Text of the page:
It can be daunting to keep track of nutrition during pregnancy and after delivery. When pregnant mamas are juggling work and caring for other children, eating—let alone buying and preparing—healthy food may not always feel like a top priority.
Even so, eating nourishing food is an important factor to keep mom and baby healthy through pregnancy and "the fourth trimester," the three-month period after delivery—especially for women who have diabetes. That's particularly true for women at risk of developing gestational diabetes, such as women of color over the age of 25 who are overweight or who have a family history of diabetes. If untreated, diabetes can cause a number of pregnancy complications, including preeclampsia, perinatal depression and premature birth.
City Bureau spoke with birthworkers and nutritionists across the city about plant-based remedies and diet advice.
1. Take folic acid and iron
"I am not sure that I could give any better advice than to start taking care of your baby starting from the minute you know you are pregnant, or before, by adding folic acid to your daily routine," says Robbin Uchison, director of Family Birth Place at the West Suburban Hospital in Oak Park.
"During the 'fourth trimester,' moms should increase [intake] of iron-rich foods, keeping in mind that there is usually some blood loss during delivery," she added. "And if she is breastfeeding, she is still eating for two. If not breastfeeding, [she should] still keep in mind that her body has just gone through another transformation during the birth process, and needs to be continued to be fortified."
2. Try teas and herbs to heal and nourish your body
Ginger, mint or lemon essential oil can help with nausea and vomiting, said Gina Marcin, a certified nurse midwife at the PCC Birth Center in Oak Park, who is also a certified herbal counselor. More common grocery items like chamomile or ginger tea can also work, she added.
"I also recommend different kinds of herbs as nourishing tonics. Nettle leaf tea is a really nice herb that is not contraindicated [has potential to cause harm] in pregnancy, that has a lot of mineral vitamin content, and is overall a nice nourishing plant that can help support a pregnancy," she said.
"But be aware that there are a lot of herbs and plants out there," Marcin added. "Just because it's natural doesn't always mean it's safe."
3. For women with gestational diabetes, breakfast is key
"It's highly recommended to break your fast in the morning with protein, whether it's an egg or a handful of seeds or nuts. Protein won't spike up your insulin, and it keeps it [stable] throughout the day," said Nahid Kohistani, a certified birth and postpartum doula with Chicago Family Doulas.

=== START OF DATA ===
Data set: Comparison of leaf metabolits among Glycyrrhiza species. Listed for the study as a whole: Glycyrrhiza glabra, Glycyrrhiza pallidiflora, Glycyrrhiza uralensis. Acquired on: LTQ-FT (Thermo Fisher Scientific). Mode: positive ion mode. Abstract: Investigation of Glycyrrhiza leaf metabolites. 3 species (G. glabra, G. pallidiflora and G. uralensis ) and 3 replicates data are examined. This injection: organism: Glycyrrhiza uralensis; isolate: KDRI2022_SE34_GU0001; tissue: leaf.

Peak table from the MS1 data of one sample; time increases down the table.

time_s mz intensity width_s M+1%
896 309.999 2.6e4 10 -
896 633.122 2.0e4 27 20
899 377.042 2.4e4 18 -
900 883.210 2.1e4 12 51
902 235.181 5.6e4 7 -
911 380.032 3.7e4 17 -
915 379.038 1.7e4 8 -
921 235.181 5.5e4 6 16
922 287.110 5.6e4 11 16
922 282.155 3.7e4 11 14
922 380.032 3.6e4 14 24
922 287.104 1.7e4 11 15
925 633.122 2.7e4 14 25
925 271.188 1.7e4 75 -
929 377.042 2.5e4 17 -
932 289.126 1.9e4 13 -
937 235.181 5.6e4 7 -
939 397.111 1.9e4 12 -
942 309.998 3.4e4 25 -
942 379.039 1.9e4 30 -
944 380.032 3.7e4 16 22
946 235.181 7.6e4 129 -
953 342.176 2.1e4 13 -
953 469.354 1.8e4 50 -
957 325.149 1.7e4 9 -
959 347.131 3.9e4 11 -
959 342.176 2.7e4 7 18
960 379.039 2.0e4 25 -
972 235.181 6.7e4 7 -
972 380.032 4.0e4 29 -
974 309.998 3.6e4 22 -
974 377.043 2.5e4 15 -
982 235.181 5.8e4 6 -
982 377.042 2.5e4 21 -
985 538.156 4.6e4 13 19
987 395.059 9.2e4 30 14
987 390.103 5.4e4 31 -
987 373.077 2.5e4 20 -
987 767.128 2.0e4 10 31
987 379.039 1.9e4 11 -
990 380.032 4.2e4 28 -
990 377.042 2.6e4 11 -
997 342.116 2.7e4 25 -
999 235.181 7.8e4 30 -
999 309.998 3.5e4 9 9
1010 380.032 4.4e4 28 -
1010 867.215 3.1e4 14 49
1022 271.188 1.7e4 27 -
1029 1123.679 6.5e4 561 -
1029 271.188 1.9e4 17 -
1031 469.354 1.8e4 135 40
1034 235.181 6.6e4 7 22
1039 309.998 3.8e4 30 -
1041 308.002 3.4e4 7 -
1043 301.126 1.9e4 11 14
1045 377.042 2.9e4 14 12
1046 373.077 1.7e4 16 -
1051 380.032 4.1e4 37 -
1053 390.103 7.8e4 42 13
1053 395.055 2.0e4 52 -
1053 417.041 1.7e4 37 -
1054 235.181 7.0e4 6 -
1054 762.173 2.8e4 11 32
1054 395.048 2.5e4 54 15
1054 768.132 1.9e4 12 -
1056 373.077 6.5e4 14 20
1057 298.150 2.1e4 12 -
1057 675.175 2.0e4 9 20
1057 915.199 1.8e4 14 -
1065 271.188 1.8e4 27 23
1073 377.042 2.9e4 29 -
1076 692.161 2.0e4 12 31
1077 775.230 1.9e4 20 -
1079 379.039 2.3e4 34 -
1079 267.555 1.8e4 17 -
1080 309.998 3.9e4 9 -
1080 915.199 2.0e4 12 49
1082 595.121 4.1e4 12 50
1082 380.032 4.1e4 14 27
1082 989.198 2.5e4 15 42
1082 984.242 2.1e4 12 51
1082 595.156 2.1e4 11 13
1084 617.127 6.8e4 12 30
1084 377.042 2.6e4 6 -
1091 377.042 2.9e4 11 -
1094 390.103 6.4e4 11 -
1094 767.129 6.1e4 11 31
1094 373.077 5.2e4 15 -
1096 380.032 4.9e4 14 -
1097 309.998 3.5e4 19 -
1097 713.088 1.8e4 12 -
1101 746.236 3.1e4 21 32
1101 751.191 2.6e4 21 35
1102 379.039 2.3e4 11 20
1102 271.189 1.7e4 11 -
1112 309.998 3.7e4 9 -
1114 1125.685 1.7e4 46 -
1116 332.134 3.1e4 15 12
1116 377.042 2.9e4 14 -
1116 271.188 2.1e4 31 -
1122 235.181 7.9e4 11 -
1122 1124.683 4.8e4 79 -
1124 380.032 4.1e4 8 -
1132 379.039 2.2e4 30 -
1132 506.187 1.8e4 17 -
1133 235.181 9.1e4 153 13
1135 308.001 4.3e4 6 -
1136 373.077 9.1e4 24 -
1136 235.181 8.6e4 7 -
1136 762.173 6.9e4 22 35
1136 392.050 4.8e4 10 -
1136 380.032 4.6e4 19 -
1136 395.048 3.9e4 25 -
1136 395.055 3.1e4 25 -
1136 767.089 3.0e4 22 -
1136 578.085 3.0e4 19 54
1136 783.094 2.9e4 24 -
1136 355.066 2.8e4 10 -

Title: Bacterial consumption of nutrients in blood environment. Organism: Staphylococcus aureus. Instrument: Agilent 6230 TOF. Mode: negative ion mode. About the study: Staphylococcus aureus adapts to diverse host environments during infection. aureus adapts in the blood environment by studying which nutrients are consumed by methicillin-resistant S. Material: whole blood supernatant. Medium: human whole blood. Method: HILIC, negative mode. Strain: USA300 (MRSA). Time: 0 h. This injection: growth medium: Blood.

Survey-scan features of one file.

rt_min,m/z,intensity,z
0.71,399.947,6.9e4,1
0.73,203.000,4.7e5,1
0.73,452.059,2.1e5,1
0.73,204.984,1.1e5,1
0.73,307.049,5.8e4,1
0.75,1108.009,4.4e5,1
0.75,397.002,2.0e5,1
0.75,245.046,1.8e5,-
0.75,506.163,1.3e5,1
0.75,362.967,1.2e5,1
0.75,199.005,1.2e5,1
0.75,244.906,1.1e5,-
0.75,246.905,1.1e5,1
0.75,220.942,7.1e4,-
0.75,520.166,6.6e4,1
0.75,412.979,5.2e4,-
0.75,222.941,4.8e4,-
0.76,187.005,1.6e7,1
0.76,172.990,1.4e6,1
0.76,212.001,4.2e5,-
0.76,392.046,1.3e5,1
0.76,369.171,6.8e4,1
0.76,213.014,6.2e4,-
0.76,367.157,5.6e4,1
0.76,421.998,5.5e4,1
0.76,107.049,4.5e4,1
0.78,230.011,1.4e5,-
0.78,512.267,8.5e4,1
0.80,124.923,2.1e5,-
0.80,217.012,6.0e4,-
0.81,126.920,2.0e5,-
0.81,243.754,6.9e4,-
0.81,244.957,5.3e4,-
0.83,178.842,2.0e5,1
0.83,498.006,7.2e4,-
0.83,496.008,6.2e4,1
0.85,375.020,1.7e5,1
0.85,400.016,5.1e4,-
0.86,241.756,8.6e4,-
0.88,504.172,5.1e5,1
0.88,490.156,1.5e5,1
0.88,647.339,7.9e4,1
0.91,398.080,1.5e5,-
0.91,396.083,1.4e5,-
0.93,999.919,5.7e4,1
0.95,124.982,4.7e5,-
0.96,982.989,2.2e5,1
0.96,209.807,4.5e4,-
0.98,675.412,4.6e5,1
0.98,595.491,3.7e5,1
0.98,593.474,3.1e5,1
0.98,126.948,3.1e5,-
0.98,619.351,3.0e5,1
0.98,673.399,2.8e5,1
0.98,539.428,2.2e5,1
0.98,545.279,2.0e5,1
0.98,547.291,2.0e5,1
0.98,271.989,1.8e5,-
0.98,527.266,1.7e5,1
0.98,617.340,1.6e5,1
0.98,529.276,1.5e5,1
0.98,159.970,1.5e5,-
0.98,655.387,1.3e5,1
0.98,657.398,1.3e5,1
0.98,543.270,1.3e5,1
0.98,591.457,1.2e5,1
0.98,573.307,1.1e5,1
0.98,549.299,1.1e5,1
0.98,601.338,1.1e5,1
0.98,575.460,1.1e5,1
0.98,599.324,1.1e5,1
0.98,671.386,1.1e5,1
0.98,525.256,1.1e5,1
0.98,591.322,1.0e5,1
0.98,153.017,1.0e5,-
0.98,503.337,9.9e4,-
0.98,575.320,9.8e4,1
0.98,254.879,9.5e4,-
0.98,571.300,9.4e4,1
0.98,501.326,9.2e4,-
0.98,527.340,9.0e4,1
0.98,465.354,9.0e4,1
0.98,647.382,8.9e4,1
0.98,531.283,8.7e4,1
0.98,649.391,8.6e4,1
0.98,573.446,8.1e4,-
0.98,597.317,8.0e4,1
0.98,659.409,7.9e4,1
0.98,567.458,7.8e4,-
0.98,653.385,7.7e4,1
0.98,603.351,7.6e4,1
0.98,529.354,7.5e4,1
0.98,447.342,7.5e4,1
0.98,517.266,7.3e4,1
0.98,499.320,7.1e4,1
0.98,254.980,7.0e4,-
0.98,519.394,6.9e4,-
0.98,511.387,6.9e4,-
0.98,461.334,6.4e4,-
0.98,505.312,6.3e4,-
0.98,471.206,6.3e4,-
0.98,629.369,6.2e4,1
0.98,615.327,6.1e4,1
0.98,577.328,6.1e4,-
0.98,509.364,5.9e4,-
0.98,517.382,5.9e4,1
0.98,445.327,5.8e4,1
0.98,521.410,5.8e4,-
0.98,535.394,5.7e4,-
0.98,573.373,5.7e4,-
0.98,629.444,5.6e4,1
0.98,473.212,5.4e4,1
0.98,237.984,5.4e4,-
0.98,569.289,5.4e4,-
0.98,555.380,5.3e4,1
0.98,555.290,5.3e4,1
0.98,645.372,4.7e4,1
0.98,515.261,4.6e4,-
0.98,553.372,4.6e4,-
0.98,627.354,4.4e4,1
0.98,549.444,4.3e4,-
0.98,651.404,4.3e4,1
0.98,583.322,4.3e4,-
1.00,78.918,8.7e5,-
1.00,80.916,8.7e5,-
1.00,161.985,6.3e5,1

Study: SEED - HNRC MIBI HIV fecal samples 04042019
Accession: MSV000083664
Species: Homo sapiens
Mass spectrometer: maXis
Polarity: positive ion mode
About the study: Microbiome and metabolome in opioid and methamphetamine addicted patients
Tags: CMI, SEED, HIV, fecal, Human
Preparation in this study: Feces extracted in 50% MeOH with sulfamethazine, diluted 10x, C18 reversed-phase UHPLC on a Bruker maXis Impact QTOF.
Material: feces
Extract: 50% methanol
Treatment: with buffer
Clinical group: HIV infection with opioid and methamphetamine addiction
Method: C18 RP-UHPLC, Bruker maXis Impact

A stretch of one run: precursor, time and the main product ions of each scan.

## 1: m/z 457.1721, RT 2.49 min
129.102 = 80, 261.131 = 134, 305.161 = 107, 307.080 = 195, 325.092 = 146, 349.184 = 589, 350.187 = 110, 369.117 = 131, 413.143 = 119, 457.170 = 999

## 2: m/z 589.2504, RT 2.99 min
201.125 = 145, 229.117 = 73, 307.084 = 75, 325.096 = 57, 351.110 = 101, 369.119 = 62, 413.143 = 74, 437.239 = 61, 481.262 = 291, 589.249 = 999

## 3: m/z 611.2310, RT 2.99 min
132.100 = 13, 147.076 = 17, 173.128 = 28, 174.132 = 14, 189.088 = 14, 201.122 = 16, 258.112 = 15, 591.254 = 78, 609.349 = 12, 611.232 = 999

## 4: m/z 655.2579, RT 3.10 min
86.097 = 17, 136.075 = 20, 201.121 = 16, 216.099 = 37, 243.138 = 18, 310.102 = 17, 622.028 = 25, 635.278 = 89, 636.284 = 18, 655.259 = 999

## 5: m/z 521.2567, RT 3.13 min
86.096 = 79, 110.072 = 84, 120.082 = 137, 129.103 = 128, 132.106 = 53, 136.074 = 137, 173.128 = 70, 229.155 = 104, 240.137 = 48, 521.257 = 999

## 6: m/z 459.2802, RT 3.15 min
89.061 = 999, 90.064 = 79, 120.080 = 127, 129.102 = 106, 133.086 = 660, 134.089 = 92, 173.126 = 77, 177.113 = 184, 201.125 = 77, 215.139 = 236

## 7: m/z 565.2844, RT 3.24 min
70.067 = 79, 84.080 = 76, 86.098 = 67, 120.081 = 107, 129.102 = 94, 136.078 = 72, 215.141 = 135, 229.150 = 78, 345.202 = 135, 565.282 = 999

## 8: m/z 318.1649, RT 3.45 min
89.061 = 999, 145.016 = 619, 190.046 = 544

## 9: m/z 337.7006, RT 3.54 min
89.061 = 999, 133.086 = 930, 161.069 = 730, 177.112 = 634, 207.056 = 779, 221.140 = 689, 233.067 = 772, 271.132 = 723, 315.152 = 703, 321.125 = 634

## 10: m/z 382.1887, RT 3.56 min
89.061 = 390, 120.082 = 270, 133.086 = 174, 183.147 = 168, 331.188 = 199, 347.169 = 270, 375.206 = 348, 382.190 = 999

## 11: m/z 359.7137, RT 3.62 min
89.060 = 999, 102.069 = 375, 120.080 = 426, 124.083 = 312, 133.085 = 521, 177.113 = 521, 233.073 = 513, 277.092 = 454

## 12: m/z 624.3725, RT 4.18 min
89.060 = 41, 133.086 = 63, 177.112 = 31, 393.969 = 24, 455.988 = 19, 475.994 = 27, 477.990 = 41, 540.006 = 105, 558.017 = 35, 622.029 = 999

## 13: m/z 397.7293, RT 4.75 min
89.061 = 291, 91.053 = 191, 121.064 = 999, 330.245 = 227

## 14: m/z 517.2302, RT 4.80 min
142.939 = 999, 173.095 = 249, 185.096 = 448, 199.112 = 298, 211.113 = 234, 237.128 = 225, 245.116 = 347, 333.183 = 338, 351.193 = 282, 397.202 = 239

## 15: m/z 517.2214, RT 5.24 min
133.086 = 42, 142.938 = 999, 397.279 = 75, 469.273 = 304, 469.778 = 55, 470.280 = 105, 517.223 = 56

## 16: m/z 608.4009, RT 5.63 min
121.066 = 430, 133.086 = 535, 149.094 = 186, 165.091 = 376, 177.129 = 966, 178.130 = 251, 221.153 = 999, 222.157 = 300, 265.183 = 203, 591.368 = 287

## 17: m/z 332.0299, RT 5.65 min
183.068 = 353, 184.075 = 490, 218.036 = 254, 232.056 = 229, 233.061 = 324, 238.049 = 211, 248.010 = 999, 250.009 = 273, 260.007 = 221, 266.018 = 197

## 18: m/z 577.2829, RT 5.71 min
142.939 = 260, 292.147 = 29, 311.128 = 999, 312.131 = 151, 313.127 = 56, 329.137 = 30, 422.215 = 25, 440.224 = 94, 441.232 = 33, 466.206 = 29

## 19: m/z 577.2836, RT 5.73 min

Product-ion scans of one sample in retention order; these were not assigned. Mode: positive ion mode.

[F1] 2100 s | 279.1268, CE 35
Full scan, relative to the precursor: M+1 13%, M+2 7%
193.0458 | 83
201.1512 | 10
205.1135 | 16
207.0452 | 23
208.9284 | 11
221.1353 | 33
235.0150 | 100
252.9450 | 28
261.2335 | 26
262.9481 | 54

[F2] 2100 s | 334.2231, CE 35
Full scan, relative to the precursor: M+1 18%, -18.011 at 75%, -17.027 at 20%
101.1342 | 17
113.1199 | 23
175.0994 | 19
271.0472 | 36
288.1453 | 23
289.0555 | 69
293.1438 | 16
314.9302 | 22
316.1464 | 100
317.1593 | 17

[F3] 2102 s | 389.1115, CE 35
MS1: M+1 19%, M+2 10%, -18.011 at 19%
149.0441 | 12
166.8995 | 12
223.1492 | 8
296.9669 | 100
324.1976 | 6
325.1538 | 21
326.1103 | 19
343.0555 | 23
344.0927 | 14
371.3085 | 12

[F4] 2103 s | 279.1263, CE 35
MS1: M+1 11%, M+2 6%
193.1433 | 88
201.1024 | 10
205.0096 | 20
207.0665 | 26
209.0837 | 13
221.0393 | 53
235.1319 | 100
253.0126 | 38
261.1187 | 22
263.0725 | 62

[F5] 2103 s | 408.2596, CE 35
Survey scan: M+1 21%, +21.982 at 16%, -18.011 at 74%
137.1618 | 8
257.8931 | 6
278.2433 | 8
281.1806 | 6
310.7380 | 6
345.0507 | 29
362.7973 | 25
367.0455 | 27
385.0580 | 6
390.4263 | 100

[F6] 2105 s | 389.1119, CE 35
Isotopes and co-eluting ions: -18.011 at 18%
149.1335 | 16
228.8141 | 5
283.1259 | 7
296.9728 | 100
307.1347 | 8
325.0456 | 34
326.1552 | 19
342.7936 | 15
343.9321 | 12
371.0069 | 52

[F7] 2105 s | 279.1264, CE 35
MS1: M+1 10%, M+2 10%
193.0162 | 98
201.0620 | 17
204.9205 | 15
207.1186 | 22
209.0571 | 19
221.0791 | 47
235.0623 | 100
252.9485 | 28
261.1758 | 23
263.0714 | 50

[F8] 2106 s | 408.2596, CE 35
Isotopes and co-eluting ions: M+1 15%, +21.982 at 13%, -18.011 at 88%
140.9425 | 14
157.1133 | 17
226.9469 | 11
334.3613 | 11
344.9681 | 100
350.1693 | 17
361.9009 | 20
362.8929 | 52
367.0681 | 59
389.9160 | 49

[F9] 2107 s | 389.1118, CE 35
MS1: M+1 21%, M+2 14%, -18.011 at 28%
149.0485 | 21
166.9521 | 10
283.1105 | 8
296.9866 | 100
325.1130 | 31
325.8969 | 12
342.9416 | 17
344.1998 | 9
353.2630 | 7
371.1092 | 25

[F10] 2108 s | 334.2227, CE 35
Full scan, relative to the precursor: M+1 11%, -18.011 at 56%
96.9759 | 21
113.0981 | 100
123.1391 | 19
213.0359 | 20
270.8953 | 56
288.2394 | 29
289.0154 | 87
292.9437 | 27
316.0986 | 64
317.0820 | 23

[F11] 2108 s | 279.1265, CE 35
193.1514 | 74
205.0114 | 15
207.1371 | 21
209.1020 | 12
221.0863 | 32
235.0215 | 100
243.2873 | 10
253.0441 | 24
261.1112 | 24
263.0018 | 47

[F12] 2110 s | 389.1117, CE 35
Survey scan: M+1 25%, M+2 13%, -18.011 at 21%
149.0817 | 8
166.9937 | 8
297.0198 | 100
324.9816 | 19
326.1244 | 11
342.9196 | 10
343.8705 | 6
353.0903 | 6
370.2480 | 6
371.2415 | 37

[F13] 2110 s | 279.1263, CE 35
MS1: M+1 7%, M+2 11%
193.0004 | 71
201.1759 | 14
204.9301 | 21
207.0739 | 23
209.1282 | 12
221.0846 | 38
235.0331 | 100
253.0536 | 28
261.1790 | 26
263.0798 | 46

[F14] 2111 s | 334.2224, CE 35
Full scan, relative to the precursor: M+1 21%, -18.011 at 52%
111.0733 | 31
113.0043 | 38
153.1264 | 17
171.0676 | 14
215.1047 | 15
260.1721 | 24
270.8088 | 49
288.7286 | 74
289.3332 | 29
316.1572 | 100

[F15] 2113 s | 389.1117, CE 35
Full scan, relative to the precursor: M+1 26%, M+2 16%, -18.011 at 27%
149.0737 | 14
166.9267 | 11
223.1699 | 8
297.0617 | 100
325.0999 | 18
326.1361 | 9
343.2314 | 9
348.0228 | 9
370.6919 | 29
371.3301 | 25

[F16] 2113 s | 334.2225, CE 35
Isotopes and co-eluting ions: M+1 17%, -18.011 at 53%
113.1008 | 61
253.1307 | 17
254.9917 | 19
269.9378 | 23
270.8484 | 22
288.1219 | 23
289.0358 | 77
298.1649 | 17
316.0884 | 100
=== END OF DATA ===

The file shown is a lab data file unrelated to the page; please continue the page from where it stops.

For women struggling with their blood sugar—as well as any woman hoping to eat well during pregnancy—she recommends nuts and seeds, greens like kale and spinach, as well as chia seeds and flax seeds. "Two teaspoons of chia seeds meet your fatty acid and amino acid [needs], and you can just fill your water up and put a spoonful in the morning, a spoonful in the evening," Kohistani said. "[All of this] is packed with calcium, iron and protein, and lots of other minerals and vitamins important for mom and baby."
4. Watch your vitamins while breastfeeding
"The body will choose the baby over the mother and give whatever's in the body to the baby first. So the mother is going to have to eat right to replenish herself so that she has energy and is healthy," said Telika Howard, doula and certified lactation counselor with Chicago Family Doulas and Holy Birth Doula.
Moms who are trying to lose baby weight should wait until six weeks after birth before cutting calories. "But make sure she still receives vital vitamins [so] she can breastfeed," Howard added.
5. Fruits and veggies are essential
Eliza Fournier, program director of Windy City Harvest at the Chicago Botanic Garden, keeps it simple. "Find a vegetable or fruit you like and eat as much of it as you can!" she said.
This story was produced by City Bureau, a civic journalism lab based in Woodlawn. Learn more and get involved at www.citybureau.org.
Read all stories in our special Maternal Health Issue here.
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